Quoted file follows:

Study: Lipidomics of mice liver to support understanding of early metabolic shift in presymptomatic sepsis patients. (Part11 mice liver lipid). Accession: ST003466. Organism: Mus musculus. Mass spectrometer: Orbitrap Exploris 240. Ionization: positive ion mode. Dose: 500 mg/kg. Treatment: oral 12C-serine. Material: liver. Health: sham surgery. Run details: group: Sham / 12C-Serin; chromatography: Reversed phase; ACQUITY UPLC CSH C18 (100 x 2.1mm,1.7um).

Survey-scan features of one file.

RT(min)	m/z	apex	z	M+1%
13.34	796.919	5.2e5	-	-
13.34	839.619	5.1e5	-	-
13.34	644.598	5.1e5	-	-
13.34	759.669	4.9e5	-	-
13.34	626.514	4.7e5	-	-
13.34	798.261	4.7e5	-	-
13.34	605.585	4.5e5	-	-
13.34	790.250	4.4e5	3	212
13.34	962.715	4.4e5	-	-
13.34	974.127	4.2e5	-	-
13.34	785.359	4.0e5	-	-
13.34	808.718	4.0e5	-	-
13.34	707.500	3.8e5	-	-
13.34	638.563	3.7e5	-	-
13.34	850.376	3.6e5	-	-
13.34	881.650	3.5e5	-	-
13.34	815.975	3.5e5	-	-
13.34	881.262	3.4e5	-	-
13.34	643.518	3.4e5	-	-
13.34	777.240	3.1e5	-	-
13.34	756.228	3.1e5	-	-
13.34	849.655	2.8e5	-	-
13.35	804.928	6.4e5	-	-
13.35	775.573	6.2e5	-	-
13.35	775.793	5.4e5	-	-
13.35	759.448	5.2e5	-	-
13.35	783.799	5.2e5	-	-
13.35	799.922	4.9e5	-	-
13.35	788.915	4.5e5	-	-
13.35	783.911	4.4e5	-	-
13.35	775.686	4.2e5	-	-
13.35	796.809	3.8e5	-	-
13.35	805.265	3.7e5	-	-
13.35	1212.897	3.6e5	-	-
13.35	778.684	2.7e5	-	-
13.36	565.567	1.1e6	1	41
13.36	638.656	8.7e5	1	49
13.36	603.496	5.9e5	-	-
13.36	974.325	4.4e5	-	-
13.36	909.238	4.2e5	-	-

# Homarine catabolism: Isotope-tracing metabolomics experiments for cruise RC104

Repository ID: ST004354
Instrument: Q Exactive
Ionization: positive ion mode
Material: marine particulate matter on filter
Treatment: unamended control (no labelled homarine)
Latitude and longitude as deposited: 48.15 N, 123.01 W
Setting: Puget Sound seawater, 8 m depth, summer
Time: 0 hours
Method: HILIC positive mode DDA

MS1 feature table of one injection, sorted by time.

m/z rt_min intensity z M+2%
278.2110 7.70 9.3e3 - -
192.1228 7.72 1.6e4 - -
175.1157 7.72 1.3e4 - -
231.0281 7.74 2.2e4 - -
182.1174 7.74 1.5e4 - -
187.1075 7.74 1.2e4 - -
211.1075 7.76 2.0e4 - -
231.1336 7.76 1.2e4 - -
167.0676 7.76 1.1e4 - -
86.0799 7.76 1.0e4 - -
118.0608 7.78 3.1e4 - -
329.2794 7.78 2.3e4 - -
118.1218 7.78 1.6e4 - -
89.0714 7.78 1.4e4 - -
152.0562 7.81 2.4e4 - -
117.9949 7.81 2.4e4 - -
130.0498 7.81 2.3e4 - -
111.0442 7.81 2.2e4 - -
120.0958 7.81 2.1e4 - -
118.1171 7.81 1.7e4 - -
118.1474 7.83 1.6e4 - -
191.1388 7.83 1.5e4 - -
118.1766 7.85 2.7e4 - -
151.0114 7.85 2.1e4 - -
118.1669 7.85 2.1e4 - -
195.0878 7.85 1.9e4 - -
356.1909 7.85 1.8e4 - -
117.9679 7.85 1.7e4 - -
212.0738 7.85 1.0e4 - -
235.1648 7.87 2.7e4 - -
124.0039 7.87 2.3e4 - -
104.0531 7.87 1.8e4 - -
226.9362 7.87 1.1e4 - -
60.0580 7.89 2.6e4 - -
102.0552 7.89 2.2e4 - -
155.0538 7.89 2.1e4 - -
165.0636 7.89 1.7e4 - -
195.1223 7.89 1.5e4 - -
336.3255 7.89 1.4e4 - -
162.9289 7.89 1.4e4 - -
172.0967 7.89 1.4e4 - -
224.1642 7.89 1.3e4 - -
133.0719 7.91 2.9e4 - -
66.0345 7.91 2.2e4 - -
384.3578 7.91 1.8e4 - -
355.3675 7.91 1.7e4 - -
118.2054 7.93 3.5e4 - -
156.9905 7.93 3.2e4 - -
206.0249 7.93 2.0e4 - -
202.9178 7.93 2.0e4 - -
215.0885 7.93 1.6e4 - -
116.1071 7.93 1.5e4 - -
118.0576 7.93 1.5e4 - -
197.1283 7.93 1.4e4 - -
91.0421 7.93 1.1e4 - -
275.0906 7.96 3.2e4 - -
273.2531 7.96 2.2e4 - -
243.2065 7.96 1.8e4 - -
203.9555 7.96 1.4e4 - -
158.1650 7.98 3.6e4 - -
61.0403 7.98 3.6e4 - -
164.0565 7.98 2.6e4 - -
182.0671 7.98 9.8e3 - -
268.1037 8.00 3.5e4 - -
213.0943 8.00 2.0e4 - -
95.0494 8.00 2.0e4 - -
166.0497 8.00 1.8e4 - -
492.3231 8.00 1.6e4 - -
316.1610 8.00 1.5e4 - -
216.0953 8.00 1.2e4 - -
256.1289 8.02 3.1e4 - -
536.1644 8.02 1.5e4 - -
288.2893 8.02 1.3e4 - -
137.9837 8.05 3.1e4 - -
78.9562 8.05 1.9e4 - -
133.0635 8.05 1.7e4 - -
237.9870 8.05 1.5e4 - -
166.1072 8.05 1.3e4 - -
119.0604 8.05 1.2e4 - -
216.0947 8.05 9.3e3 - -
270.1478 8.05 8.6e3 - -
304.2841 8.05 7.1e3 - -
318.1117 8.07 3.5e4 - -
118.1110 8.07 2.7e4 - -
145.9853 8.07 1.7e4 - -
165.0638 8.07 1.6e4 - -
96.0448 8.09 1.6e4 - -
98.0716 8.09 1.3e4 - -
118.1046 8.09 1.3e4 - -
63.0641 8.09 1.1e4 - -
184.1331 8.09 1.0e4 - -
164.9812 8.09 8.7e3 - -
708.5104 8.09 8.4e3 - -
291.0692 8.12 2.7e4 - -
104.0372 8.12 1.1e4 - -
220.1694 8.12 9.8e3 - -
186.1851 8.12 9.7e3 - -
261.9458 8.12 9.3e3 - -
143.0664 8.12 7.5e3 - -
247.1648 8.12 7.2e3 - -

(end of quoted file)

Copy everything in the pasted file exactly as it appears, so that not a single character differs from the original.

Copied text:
Study: Lipidomics of mice liver to support understanding of early metabolic shift in presymptomatic sepsis patients. (Part11 mice liver lipid). Accession: ST003466. Organism: Mus musculus. Mass spectrometer: Orbitrap Exploris 240. Ionization: positive ion mode. Dose: 500 mg/kg. Treatment: oral 12C-serine. Material: liver. Health: sham surgery. Run details: group: Sham / 12C-Serin; chromatography: Reversed phase; ACQUITY UPLC CSH C18 (100 x 2.1mm,1.7um).

Survey-scan features of one file.

RT(min)	m/z	apex	z	M+1%
13.34	796.919	5.2e5	-	-
13.34	839.619	5.1e5	-	-
13.34	644.598	5.1e5	-	-
13.34	759.669	4.9e5	-	-
13.34	626.514	4.7e5	-	-
13.34	798.261	4.7e5	-	-
13.34	605.585	4.5e5	-	-
13.34	790.250	4.4e5	3	212
13.34	962.715	4.4e5	-	-
13.34	974.127	4.2e5	-	-
13.34	785.359	4.0e5	-	-
13.34	808.718	4.0e5	-	-
13.34	707.500	3.8e5	-	-
13.34	638.563	3.7e5	-	-
13.34	850.376	3.6e5	-	-
13.34	881.650	3.5e5	-	-
13.34	815.975	3.5e5	-	-
13.34	881.262	3.4e5	-	-
13.34	643.518	3.4e5	-	-
13.34	777.240	3.1e5	-	-
13.34	756.228	3.1e5	-	-
13.34	849.655	2.8e5	-	-
13.35	804.928	6.4e5	-	-
13.35	775.573	6.2e5	-	-
13.35	775.793	5.4e5	-	-
13.35	759.448	5.2e5	-	-
13.35	783.799	5.2e5	-	-
13.35	799.922	4.9e5	-	-
13.35	788.915	4.5e5	-	-
13.35	783.911	4.4e5	-	-
13.35	775.686	4.2e5	-	-
13.35	796.809	3.8e5	-	-
13.35	805.265	3.7e5	-	-
13.35	1212.897	3.6e5	-	-
13.35	778.684	2.7e5	-	-
13.36	565.567	1.1e6	1	41
13.36	638.656	8.7e5	1	49
13.36	603.496	5.9e5	-	-
13.36	974.325	4.4e5	-	-
13.36	909.238	4.2e5	-	-

# Homarine catabolism: Isotope-tracing metabolomics experiments for cruise RC104

Repository ID: ST004354
Instrument: Q Exactive
Ionization: positive ion mode
Material: marine particulate matter on filter
Treatment: unamended control (no labelled homarine)
Latitude and longitude as deposited: 48.15 N, 123.01 W
Setting: Puget Sound seawater, 8 m depth, summer
Time: 0 hours
Method: HILIC positive mode DDA

MS1 feature table of one injection, sorted by time.

m/z rt_min intensity z M+2%
278.2110 7.70 9.3e3 - -
192.1228 7.72 1.6e4 - -
175.1157 7.72 1.3e4 - -
231.0281 7.74 2.2e4 - -
182.1174 7.74 1.5e4 - -
187.1075 7.74 1.2e4 - -
211.1075 7.76 2.0e4 - -
231.1336 7.76 1.2e4 - -
167.0676 7.76 1.1e4 - -
86.0799 7.76 1.0e4 - -
118.0608 7.78 3.1e4 - -
329.2794 7.78 2.3e4 - -
118.1218 7.78 1.6e4 - -
89.0714 7.78 1.4e4 - -
152.0562 7.81 2.4e4 - -
117.9949 7.81 2.4e4 - -
130.0498 7.81 2.3e4 - -
111.0442 7.81 2.2e4 - -
120.0958 7.81 2.1e4 - -
118.1171 7.81 1.7e4 - -
118.1474 7.83 1.6e4 - -
191.1388 7.83 1.5e4 - -
118.1766 7.85 2.7e4 - -
151.0114 7.85 2.1e4 - -
118.1669 7.85 2.1e4 - -
195.0878 7.85 1.9e4 - -
356.1909 7.85 1.8e4 - -
117.9679 7.85 1.7e4 - -
212.0738 7.85 1.0e4 - -
235.1648 7.87 2.7e4 - -
124.0039 7.87 2.3e4 - -
104.0531 7.87 1.8e4 - -
226.9362 7.87 1.1e4 - -
60.0580 7.89 2.6e4 - -
102.0552 7.89 2.2e4 - -
155.0538 7.89 2.1e4 - -
165.0636 7.89 1.7e4 - -
195.1223 7.89 1.5e4 - -
336.3255 7.89 1.4e4 - -
162.9289 7.89 1.4e4 - -
172.0967 7.89 1.4e4 - -
224.1642 7.89 1.3e4 - -
133.0719 7.91 2.9e4 - -
66.0345 7.91 2.2e4 - -
384.3578 7.91 1.8e4 - -
355.3675 7.91 1.7e4 - -
118.2054 7.93 3.5e4 - -
156.9905 7.93 3.2e4 - -
206.0249 7.93 2.0e4 - -
202.9178 7.93 2.0e4 - -
215.0885 7.93 1.6e4 - -
116.1071 7.93 1.5e4 - -
118.0576 7.93 1.5e4 - -
197.1283 7.93 1.4e4 - -
91.0421 7.93 1.1e4 - -
275.0906 7.96 3.2e4 - -
273.2531 7.96 2.2e4 - -
243.2065 7.96 1.8e4 - -
203.9555 7.96 1.4e4 - -
158.1650 7.98 3.6e4 - -
61.0403 7.98 3.6e4 - -
164.0565 7.98 2.6e4 - -
182.0671 7.98 9.8e3 - -
268.1037 8.00 3.5e4 - -
213.0943 8.00 2.0e4 - -
95.0494 8.00 2.0e4 - -
166.0497 8.00 1.8e4 - -
492.3231 8.00 1.6e4 - -
316.1610 8.00 1.5e4 - -
216.0953 8.00 1.2e4 - -
256.1289 8.02 3.1e4 - -
536.1644 8.02 1.5e4 - -
288.2893 8.02 1.3e4 - -
137.9837 8.05 3.1e4 - -
78.9562 8.05 1.9e4 - -
133.0635 8.05 1.7e4 - -
237.9870 8.05 1.5e4 - -
166.1072 8.05 1.3e4 - -
119.0604 8.05 1.2e4 - -
216.0947 8.05 9.3e3 - -
270.1478 8.05 8.6e3 - -
304.2841 8.05 7.1e3 - -
318.1117 8.07 3.5e4 - -
118.1110 8.07 2.7e4 - -
145.9853 8.07 1.7e4 - -
165.0638 8.07 1.6e4 - -
96.0448 8.09 1.6e4 - -
98.0716 8.09 1.3e4 - -
118.1046 8.09 1.3e4 - -
63.0641 8.09 1.1e4 - -
184.1331 8.09 1.0e4 - -
164.9812 8.09 8.7e3 - -
708.5104 8.09 8.4e3 - -
291.0692 8.12 2.7e4 - -
104.0372 8.12 1.1e4 - -
220.1694 8.12 9.8e3 - -
186.1851 8.12 9.7e3 - -
261.9458 8.12 9.3e3 - -
143.0664 8.12 7.5e3 - -
247.1648 8.12 7.2e3 - -